Non-Compete Appeals: A Recent Eleventh Circuit Decision

This is one of my cases. The Middle District of Florida entered a sweeping preliminary injunction barring my clients from doing business throughout the country.  We appealed.  We won.  Non-compete appeals are tough, particularly where you don’t win a stay of the injunction.  The Eleventh Circuit’s decision is below.


ALFRED MOON, ALFRED MOON, JR., CHERYL MOON, MEGAN WHITE, Plaintiffs – Counter Defendants – Appellants, versus MEDICAL TECHNOLOGY ASSOCIATES, INC., Defendant – Counter Claimant – Appellee.
________________________ Appeal from the United States District Court for the Middle District of Florida ________________________
(August 18, 2014)
Case: 14-11155 Date Filed: 08/18/2014
Before TJOFLAT, JORDAN and COX, Circuit Judges. PER CURIAM:

This case considers whether the district court erred by granting a preliminary injunction which enjoined the Plaintiffs—Alfred Moon, Alfred Moon, Jr., Cheryl Moon, and Megan White—from violating restrictive covenants in their employment agreements with Medical Technology Associates, Inc. (“MTA”). Because the district court made findings of fact without allowing an evidentiary hearing, we vacate the district court’s preliminary injunction and remand for further proceedings.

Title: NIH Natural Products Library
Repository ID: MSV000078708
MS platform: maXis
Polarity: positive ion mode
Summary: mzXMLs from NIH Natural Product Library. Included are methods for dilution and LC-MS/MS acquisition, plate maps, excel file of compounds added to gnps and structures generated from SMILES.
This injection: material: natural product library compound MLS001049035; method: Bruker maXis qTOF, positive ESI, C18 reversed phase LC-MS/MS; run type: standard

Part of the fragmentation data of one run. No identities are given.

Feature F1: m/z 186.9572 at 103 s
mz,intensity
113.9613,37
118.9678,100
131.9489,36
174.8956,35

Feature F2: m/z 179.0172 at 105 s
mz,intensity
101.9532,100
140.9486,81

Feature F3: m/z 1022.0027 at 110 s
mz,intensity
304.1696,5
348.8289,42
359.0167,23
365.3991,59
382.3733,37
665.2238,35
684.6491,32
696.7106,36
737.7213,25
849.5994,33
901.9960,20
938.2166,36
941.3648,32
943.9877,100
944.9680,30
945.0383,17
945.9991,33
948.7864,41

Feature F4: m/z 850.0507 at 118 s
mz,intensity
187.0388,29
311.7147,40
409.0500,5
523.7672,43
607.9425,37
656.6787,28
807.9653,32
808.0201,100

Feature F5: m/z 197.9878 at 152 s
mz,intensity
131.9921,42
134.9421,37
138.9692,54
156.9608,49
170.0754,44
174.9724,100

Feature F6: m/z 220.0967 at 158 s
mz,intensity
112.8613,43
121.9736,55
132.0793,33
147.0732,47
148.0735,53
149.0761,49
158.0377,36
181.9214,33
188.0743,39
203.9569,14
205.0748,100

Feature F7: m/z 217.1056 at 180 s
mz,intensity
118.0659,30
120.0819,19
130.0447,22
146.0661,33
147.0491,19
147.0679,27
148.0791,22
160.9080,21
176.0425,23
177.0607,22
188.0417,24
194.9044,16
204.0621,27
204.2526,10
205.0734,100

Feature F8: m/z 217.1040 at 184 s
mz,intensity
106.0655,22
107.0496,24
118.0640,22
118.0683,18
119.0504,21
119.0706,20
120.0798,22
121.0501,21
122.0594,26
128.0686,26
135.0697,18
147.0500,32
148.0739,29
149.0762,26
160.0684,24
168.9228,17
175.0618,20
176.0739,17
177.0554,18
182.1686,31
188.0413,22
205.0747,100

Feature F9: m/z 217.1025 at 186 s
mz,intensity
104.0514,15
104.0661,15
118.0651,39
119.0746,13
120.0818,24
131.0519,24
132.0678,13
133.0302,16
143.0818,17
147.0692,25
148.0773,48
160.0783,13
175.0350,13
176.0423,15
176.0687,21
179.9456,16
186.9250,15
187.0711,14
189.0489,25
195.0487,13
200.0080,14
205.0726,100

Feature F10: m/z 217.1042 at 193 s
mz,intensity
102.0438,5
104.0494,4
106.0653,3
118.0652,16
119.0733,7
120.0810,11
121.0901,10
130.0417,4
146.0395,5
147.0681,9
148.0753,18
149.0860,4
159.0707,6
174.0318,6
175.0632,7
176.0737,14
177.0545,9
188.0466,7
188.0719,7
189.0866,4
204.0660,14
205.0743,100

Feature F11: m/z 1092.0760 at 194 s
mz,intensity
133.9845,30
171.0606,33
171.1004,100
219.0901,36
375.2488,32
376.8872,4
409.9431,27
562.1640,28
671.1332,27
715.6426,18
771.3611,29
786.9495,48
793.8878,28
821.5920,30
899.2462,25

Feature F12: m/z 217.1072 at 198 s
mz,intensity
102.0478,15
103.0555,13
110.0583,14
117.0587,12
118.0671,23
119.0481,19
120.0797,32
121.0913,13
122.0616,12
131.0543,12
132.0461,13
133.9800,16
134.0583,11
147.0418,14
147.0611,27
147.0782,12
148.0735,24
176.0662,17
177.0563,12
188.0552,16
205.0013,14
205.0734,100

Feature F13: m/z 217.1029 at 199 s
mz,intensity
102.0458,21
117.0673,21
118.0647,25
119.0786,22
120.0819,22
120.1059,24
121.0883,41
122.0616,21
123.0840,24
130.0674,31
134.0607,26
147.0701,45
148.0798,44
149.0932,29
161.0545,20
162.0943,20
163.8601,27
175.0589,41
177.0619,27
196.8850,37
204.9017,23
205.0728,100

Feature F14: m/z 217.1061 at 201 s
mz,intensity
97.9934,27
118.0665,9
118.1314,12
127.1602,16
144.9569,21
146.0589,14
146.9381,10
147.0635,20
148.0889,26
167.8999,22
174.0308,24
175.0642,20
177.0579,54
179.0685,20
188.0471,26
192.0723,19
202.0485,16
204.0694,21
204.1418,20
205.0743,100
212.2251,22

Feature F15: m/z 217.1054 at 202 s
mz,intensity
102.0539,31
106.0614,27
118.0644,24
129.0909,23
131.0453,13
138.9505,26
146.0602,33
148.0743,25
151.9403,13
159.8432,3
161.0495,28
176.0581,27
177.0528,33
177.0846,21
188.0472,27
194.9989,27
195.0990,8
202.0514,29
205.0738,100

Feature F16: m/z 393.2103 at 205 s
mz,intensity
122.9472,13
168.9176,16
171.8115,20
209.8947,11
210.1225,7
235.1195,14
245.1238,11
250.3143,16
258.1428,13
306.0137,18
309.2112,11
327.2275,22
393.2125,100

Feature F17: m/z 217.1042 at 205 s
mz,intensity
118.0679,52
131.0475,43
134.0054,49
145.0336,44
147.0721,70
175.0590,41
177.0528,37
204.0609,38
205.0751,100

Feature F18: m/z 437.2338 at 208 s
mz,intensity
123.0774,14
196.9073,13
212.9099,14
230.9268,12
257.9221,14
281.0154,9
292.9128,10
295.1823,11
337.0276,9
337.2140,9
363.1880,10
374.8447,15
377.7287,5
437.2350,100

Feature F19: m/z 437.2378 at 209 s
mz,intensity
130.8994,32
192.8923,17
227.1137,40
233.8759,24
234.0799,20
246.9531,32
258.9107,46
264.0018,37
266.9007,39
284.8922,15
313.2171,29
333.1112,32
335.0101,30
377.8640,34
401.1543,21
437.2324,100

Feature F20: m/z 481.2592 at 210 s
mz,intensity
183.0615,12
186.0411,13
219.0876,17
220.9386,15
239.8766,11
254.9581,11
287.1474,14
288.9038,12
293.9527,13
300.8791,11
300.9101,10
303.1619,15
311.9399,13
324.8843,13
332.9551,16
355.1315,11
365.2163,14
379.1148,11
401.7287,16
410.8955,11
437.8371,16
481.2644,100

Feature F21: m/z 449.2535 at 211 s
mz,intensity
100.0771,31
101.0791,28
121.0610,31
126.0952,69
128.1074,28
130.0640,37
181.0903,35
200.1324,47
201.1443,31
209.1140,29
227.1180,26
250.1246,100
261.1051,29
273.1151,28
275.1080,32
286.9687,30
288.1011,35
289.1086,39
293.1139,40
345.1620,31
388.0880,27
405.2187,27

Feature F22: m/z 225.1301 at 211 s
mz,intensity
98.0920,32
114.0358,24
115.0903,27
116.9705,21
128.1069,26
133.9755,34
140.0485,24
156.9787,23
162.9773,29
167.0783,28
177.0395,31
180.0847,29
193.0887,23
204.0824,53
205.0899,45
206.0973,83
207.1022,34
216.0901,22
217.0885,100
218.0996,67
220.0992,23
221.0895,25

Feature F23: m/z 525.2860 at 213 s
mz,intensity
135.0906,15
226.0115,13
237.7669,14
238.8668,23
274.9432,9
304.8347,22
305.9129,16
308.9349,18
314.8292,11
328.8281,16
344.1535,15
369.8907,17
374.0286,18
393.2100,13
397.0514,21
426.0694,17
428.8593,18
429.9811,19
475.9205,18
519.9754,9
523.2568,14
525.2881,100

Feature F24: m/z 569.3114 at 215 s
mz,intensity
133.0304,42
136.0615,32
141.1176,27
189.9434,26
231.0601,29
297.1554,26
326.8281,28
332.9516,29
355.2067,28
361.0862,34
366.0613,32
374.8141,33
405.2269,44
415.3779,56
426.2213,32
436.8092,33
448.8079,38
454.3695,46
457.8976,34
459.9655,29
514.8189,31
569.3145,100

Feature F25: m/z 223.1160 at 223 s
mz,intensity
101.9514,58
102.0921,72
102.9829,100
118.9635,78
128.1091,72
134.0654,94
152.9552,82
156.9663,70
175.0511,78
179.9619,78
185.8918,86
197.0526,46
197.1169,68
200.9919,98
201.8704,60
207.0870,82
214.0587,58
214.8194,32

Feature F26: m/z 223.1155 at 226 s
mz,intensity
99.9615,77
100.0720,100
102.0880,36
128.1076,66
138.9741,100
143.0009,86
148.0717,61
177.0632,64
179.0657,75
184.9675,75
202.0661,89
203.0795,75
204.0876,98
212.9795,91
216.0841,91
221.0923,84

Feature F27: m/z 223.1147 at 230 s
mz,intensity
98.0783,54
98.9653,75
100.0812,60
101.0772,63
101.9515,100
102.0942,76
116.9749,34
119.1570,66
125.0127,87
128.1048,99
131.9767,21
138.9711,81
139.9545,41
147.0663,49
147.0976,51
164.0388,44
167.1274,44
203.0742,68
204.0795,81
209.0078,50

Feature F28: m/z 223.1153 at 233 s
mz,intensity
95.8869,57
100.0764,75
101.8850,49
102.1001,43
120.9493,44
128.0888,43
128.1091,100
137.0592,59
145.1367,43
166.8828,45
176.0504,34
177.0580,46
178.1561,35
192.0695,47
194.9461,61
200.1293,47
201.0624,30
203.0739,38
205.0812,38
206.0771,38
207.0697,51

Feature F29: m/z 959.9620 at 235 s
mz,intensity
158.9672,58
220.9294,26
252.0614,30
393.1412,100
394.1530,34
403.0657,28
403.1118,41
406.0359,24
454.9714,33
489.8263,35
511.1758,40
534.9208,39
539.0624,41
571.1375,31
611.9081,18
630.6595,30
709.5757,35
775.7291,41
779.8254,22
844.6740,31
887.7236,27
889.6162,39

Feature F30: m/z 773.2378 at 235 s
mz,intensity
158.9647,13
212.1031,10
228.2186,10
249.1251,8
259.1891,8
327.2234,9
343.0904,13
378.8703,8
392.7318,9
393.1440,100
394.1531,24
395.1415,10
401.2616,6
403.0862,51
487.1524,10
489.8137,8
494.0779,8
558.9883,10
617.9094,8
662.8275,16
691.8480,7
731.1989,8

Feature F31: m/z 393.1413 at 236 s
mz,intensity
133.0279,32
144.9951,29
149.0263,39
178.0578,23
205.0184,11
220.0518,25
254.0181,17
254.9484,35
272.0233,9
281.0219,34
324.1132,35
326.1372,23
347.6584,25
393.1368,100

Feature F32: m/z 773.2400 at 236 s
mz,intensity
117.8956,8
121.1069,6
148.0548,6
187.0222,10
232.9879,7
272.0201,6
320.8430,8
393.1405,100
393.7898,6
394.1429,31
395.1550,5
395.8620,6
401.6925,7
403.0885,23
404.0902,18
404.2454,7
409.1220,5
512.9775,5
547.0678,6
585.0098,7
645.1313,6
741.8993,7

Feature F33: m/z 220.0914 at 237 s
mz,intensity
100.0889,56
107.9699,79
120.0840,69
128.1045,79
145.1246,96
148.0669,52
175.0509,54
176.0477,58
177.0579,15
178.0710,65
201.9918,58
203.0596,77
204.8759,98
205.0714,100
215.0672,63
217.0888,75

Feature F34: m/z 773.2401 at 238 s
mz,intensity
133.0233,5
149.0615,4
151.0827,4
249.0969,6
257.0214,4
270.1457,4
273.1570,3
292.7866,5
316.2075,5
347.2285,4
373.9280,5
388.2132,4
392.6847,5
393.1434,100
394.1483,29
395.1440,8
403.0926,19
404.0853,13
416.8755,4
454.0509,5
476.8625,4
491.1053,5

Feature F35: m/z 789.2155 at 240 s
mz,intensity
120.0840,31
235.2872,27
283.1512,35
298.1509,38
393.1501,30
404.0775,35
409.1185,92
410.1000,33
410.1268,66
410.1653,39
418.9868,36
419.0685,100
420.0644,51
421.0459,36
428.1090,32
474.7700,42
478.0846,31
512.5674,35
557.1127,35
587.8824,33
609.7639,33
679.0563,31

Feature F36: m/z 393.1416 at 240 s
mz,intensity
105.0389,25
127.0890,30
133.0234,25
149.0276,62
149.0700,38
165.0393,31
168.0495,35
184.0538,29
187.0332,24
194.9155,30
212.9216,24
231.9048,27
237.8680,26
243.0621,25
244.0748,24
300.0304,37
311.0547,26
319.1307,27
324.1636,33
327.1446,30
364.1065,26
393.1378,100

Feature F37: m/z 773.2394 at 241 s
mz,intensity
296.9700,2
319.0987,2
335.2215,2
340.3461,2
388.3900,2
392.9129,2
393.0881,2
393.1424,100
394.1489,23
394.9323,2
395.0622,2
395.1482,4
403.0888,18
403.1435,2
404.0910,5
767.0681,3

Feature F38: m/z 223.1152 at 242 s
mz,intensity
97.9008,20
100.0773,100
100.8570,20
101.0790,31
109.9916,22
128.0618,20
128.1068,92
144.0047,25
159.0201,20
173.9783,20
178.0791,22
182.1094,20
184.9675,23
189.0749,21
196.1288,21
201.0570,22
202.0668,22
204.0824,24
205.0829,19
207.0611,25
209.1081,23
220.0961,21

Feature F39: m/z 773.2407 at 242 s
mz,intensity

I. Facts and Procedural History

The Plaintiffs in this suit each signed employment agreements when they began working for MTA. While the terms of the agreements varied, each contained restrictive covenants preventing the disclosure of confidential information, solicitation of MTA’s customers, and restricting competition with MTA.

Over a three year period, each of the Plaintiffs left employment with MTA and began working for a similar company called Advanced Compliance Solutions. Following their departure, MTA sent the Plaintiffs “cease and desist” letters claiming they were violating the terms of the restrictive covenants and threatening legal action.